Tuesday, 9 April 2013
The Daniel Sturridge Delusion
Before I go any further, I want to mention that I was, and to some extent still am, a fan of Daniel Sturridge. The potential that he exhibited again and again at Chelsea (and during his loan spell at Bolton) made me an instant fan, and his breakout under Andre Villas Boas was electrfying. But I digress!
The first summer Carlo Ancelotti was in charge of Chelsea brought three new signings - Yuri Zhirkov and Ross Turnbull (both providing depth in positions that were more or less sewn up) and, most intriguingly, a highly-touted youngster from Manchester City - Daniel Sturridge. Fearing a repeat of the Shaun Wright-Phillips debacle - paying way too much for what turned out to be a VERY one-dimensional winger - I was pleasantly surprised to find him growing in leaps and bounds. A half-season loan at Bolton confirmed that Sturridge was a very good player, a fact which would be further revealed under Andre Villas-Boas
Under the young Portuguese, Sturridge became Chelsea's x-factor, usurping Fernando Torres and Nicolas Anelka (and providing yet another established road-block for Romelu Lukaku). Played as a winger, Sturridge's direct play and partnership with Didier Drogba aided Chelsea in several instances, most notably the 3-0 victory at St. James', and made the departure of Anelka timely - even if his progress came at the expense of Torres and Lukaku. Nevertheless, Sturridge's goal-scoring record masked an almost selfish nature - he preferred to bring the ball forward and use it himself rather than pass, which saw him branded as "not a team player". It also masked the decline of Chelsea's squad - where a promising young striker was played out of position to appease established interests at the club. Needless to say, transfer rumours flew from mid-December of AVB's reign onwards, linking Sturridge to Arsenal (his favourite club), Liverpool and Manchester City. None of us paid much attention though - we were used to such ramblings.
Where, then, did the rumours become reality? After AVB was sacked, Roberto Di Matteo used him sparingly - his appearance against Napoli in the glorious 4-1 victory was the really only appearance of note that springs to mind - RdM's preference of Salomon Kalou really speaks volumes in this case. Wrestling with a bout of viral meningitis, Sturridge nevertheless put in a string of promising performances at this summer's Olympics. With RdM's "new-look" attacking line-up essentially remaining static throughout the months of August and September, Sturridge got few opportunities (recurring bouts with viruses didn't help), yet managed to snag a handful of goals, the most memorable coming against Tottenham. In reality, Sturridge wrote his own script when he fluffed his chance against Manchester United in the Capital One Cup. Despite nabbing a goal, he was largely anonymous up top. After that, the writing was on the wall for the young striker, and, with Lukaku developing at a phenomenal rate and a move to Liverpool all but done, the club moved for the experienced Demba Ba (who, if you hadn't noticed, is just lovely).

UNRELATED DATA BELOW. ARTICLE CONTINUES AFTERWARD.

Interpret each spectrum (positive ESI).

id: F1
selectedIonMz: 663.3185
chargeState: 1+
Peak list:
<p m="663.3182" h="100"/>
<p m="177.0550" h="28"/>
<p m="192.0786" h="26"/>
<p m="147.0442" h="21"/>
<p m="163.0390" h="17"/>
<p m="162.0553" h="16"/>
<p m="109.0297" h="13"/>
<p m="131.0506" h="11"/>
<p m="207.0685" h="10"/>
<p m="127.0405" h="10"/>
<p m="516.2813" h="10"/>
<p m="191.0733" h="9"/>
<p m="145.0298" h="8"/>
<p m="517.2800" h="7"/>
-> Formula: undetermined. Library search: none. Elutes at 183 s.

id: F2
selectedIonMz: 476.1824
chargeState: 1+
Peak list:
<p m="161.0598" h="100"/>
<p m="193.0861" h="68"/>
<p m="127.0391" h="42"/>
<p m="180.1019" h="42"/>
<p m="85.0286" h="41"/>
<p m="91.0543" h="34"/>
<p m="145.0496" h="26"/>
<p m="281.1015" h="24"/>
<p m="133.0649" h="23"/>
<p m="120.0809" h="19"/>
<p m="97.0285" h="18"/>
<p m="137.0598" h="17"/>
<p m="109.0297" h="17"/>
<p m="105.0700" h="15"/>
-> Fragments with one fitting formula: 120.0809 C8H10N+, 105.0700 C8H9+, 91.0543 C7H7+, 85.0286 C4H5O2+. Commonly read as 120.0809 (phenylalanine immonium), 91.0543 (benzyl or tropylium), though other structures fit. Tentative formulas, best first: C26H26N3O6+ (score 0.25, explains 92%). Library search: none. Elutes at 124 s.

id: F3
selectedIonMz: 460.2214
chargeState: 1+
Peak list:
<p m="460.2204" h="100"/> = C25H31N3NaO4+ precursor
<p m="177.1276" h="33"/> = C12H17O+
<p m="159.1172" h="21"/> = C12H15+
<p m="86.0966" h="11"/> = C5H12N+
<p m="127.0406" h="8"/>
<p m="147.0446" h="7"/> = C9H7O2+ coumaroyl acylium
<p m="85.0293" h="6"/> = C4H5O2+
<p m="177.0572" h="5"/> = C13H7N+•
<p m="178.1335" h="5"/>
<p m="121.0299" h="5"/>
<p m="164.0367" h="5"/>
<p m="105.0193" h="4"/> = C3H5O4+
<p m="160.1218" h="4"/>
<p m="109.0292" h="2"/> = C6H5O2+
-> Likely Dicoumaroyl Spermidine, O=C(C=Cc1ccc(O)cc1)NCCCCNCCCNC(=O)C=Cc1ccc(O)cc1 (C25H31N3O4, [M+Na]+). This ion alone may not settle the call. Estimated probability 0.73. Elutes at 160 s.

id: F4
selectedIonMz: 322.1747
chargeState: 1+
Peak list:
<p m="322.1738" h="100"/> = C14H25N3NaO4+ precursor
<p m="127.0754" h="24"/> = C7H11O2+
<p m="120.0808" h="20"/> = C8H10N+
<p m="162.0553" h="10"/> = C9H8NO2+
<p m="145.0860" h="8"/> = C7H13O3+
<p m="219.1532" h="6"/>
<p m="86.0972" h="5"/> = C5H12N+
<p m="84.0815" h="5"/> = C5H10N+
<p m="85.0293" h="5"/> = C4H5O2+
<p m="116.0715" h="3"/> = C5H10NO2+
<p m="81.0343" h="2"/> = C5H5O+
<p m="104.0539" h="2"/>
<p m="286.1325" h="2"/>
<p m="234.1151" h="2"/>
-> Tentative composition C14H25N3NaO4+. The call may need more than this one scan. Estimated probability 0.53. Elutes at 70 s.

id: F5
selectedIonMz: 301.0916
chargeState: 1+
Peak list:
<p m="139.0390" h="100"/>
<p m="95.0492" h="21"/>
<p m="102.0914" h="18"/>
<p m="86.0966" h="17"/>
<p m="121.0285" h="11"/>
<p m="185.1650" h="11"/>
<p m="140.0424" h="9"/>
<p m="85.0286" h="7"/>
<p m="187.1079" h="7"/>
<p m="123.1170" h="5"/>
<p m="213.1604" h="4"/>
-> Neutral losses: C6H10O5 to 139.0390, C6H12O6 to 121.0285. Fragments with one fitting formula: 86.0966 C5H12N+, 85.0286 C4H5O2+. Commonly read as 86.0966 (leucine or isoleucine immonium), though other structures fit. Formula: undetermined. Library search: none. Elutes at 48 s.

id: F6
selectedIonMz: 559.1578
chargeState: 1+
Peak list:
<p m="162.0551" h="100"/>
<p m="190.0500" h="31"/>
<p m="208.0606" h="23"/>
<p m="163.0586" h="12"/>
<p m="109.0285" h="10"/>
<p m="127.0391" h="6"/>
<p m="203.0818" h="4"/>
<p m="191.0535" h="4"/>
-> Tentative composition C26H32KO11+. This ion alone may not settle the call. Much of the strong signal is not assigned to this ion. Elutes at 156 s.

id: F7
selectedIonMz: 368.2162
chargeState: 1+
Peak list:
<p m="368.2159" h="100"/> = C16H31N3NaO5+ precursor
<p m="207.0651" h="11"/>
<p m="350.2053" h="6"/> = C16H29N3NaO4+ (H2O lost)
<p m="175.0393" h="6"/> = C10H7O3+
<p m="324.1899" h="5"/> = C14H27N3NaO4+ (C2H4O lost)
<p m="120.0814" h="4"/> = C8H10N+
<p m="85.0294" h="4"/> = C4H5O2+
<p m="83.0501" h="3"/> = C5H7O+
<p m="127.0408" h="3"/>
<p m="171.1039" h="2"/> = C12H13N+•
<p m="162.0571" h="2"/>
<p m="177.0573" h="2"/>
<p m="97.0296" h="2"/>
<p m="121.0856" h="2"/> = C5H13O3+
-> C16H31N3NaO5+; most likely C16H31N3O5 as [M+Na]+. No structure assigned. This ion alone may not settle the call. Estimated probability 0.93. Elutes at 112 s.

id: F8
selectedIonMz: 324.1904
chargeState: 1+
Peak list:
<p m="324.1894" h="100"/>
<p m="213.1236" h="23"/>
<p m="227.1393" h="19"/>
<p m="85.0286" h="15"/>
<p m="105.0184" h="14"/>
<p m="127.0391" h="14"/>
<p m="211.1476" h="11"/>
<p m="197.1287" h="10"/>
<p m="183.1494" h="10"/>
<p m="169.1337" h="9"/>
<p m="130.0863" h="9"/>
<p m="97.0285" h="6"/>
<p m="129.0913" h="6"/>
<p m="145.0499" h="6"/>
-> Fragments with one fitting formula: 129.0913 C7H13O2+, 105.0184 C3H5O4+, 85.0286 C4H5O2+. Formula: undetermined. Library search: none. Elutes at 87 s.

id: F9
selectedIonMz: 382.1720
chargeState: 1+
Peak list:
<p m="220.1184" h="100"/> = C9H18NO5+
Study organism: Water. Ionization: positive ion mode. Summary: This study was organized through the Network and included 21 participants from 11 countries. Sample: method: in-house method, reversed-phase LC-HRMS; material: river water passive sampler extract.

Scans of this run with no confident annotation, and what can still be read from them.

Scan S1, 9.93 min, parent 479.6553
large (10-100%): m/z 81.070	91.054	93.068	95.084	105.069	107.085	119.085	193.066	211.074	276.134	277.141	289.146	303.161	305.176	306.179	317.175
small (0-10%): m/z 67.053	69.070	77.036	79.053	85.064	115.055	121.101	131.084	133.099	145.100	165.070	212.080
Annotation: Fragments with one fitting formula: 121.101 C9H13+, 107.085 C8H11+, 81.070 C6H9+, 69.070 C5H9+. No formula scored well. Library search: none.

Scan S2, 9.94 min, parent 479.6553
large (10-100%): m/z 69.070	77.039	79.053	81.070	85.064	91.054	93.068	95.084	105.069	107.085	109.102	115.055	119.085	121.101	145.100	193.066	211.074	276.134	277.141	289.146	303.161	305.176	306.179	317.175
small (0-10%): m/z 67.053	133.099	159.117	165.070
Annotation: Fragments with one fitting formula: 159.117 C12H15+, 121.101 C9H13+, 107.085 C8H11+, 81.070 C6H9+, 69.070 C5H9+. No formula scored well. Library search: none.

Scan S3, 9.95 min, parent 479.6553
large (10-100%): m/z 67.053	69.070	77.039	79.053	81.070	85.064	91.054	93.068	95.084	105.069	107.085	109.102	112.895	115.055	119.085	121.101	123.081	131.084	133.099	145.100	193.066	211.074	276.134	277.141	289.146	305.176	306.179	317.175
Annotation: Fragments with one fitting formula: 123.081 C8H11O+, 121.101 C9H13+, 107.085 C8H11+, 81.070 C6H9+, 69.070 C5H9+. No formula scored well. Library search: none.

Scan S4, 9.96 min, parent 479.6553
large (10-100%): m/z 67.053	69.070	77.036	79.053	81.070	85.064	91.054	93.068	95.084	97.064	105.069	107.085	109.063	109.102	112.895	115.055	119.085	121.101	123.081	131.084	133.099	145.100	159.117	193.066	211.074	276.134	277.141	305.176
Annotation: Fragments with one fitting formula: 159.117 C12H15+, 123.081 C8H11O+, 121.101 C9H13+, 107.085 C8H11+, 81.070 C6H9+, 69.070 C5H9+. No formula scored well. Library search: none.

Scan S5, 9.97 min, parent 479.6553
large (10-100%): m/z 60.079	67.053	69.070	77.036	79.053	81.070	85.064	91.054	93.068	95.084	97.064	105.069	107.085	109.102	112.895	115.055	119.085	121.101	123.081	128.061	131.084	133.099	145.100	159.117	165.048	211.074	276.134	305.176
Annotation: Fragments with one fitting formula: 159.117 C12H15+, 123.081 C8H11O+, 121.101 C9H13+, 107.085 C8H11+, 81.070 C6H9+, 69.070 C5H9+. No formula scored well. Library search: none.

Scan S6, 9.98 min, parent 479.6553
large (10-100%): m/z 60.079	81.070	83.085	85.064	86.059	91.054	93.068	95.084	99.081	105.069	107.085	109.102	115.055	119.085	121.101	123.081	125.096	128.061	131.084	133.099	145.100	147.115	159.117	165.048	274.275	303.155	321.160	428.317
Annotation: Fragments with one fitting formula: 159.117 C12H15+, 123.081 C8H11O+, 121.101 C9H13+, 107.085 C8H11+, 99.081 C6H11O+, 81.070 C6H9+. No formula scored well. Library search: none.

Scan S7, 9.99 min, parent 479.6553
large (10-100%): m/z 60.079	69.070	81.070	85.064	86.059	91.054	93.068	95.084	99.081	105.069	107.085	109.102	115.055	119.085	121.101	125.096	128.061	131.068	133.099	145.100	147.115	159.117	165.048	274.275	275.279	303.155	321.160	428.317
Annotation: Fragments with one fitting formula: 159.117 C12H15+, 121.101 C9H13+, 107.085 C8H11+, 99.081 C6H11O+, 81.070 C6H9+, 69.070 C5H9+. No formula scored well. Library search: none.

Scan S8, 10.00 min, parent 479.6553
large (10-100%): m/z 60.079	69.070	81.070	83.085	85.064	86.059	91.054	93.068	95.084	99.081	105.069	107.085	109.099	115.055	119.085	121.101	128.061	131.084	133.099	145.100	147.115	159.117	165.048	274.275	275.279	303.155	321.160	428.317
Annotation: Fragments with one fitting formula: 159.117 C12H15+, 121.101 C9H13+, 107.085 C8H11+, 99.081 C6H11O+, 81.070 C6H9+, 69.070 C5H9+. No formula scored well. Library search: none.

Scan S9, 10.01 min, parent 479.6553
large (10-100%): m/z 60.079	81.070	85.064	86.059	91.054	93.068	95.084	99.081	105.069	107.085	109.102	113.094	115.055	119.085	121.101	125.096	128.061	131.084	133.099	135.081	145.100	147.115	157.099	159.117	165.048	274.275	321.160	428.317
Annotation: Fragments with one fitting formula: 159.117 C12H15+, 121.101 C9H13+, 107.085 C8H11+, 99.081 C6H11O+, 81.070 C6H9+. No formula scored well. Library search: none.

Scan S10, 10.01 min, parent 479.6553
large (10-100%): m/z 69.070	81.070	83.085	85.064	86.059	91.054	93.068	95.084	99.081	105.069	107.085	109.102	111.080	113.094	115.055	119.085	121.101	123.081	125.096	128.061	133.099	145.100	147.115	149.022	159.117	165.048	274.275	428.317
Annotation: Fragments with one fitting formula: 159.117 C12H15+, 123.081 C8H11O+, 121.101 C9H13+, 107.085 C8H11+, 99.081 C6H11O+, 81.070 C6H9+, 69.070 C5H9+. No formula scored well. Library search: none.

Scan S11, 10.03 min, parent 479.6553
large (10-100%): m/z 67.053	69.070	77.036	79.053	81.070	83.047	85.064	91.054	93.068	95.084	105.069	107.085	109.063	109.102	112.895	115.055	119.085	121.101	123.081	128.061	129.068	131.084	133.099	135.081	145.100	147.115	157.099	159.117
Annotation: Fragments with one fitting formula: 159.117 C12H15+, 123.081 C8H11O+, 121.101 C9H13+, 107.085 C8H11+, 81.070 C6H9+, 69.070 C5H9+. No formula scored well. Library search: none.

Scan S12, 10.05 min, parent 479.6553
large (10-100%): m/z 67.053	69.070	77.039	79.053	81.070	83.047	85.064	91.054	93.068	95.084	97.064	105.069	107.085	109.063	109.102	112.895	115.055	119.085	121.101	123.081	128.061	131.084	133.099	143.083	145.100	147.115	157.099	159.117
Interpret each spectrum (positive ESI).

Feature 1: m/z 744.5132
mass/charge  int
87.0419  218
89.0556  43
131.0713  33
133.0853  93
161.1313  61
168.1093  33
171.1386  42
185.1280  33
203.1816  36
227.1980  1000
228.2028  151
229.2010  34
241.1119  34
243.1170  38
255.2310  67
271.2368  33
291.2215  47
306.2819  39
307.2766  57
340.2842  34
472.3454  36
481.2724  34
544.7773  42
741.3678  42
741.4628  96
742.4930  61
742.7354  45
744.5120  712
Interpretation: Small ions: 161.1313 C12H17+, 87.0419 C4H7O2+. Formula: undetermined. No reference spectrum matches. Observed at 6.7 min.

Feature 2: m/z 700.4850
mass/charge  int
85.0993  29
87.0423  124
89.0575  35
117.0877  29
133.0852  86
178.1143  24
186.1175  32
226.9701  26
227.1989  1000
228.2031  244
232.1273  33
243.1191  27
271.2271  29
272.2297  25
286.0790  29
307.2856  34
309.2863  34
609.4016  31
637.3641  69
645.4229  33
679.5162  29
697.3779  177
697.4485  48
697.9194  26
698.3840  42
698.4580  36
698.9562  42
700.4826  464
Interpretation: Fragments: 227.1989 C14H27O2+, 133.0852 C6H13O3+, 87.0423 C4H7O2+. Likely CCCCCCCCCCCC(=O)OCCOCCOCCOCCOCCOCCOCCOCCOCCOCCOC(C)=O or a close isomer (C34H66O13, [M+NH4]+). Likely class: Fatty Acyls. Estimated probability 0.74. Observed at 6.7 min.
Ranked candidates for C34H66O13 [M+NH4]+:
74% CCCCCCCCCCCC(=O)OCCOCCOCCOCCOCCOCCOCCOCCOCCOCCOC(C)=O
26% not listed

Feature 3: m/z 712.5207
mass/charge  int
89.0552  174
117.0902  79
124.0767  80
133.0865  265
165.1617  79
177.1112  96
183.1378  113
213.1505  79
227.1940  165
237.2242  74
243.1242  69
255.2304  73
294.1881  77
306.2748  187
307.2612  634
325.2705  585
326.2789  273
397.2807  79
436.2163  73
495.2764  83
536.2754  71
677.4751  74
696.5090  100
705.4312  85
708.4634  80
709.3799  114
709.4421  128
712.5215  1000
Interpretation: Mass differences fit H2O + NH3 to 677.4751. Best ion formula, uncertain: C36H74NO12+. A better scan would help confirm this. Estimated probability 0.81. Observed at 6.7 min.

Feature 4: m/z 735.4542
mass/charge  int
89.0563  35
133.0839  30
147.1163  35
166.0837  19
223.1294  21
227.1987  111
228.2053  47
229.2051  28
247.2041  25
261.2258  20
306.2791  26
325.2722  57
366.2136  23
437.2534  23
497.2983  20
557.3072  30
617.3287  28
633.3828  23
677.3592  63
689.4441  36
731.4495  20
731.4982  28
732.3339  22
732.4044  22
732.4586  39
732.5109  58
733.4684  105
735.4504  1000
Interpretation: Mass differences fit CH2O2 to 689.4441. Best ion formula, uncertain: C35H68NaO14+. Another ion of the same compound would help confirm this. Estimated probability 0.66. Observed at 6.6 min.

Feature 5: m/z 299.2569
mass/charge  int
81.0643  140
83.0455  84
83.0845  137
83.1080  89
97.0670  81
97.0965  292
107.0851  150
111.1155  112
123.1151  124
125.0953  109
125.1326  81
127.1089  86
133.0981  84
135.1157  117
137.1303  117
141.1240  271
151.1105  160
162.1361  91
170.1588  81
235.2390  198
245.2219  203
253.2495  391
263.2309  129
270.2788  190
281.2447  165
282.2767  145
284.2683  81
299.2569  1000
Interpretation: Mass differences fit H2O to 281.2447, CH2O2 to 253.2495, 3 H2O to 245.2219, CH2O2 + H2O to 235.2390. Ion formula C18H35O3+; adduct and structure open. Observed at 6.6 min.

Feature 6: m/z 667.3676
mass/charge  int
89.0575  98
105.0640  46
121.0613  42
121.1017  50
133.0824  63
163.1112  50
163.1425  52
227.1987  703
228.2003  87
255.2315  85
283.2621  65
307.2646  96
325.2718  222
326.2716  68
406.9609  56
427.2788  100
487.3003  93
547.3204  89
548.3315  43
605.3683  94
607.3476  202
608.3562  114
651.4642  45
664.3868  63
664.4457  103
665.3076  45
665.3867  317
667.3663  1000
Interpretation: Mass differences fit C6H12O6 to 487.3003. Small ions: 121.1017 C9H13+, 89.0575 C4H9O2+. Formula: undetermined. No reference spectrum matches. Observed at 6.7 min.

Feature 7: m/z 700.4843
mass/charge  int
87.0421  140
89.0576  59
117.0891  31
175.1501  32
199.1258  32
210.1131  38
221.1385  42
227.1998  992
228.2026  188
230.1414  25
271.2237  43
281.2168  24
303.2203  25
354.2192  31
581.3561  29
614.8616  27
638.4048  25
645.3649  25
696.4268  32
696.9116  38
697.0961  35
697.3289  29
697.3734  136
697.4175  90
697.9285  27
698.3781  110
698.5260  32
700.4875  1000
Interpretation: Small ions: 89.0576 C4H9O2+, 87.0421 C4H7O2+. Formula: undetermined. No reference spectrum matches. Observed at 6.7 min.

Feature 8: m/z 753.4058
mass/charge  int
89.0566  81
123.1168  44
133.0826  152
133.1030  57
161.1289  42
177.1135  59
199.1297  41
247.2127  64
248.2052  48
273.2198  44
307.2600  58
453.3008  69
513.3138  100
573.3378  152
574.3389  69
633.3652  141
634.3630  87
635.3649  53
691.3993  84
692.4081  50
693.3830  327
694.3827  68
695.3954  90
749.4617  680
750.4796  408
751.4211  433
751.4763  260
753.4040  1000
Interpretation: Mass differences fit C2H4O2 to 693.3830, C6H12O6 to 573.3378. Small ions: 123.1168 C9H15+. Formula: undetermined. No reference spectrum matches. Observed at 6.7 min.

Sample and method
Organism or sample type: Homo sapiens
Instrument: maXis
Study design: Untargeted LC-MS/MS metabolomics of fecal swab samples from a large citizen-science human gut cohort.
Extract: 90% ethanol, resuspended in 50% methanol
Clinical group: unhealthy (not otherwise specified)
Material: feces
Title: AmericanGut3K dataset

Sturridge's record in front of goal in his first games for Liverpool speaks for his quality, but, more importantly, it speaks for the system in which he is best suited too (it also says quite a lot about the quality and influence Luis Suarez can have). Derided as selfish and self-centred, Sturridge has proved to be nothing more than a natural striker, if one that thrives on service and that is entirely goal-oriented. But, more importantly for us, what does it say about Chelsea?
Since the arrival of Drogba, Chelsea have thrived on using a deep-lying forward. Having a striker who isn't afraid to get forward has never been an issue - rather, a striker who tracks back is one that we have always enjoyed. Sturridge, for all his faults and attributes, is a poacher with a nose for goal - his inability to develop a defensive aspect to his game ultimately lead to him becoming spare parts. Ba, and more recently Torres, have exhibited an ability to get back in recent games that has lead to them becoming more useful. Torres especially has had to develop that aspect of his game - without it, too often he has been called out for floating through games.
So, don't bemoan Daniel Sturridge's fate. Rejoice that the club acknowledged that the young striker would perhaps be better suited off elsewhere. But do question the club's tactical atmosphere - a deep lying forward will not always do the job, nor will such a striker always present itself.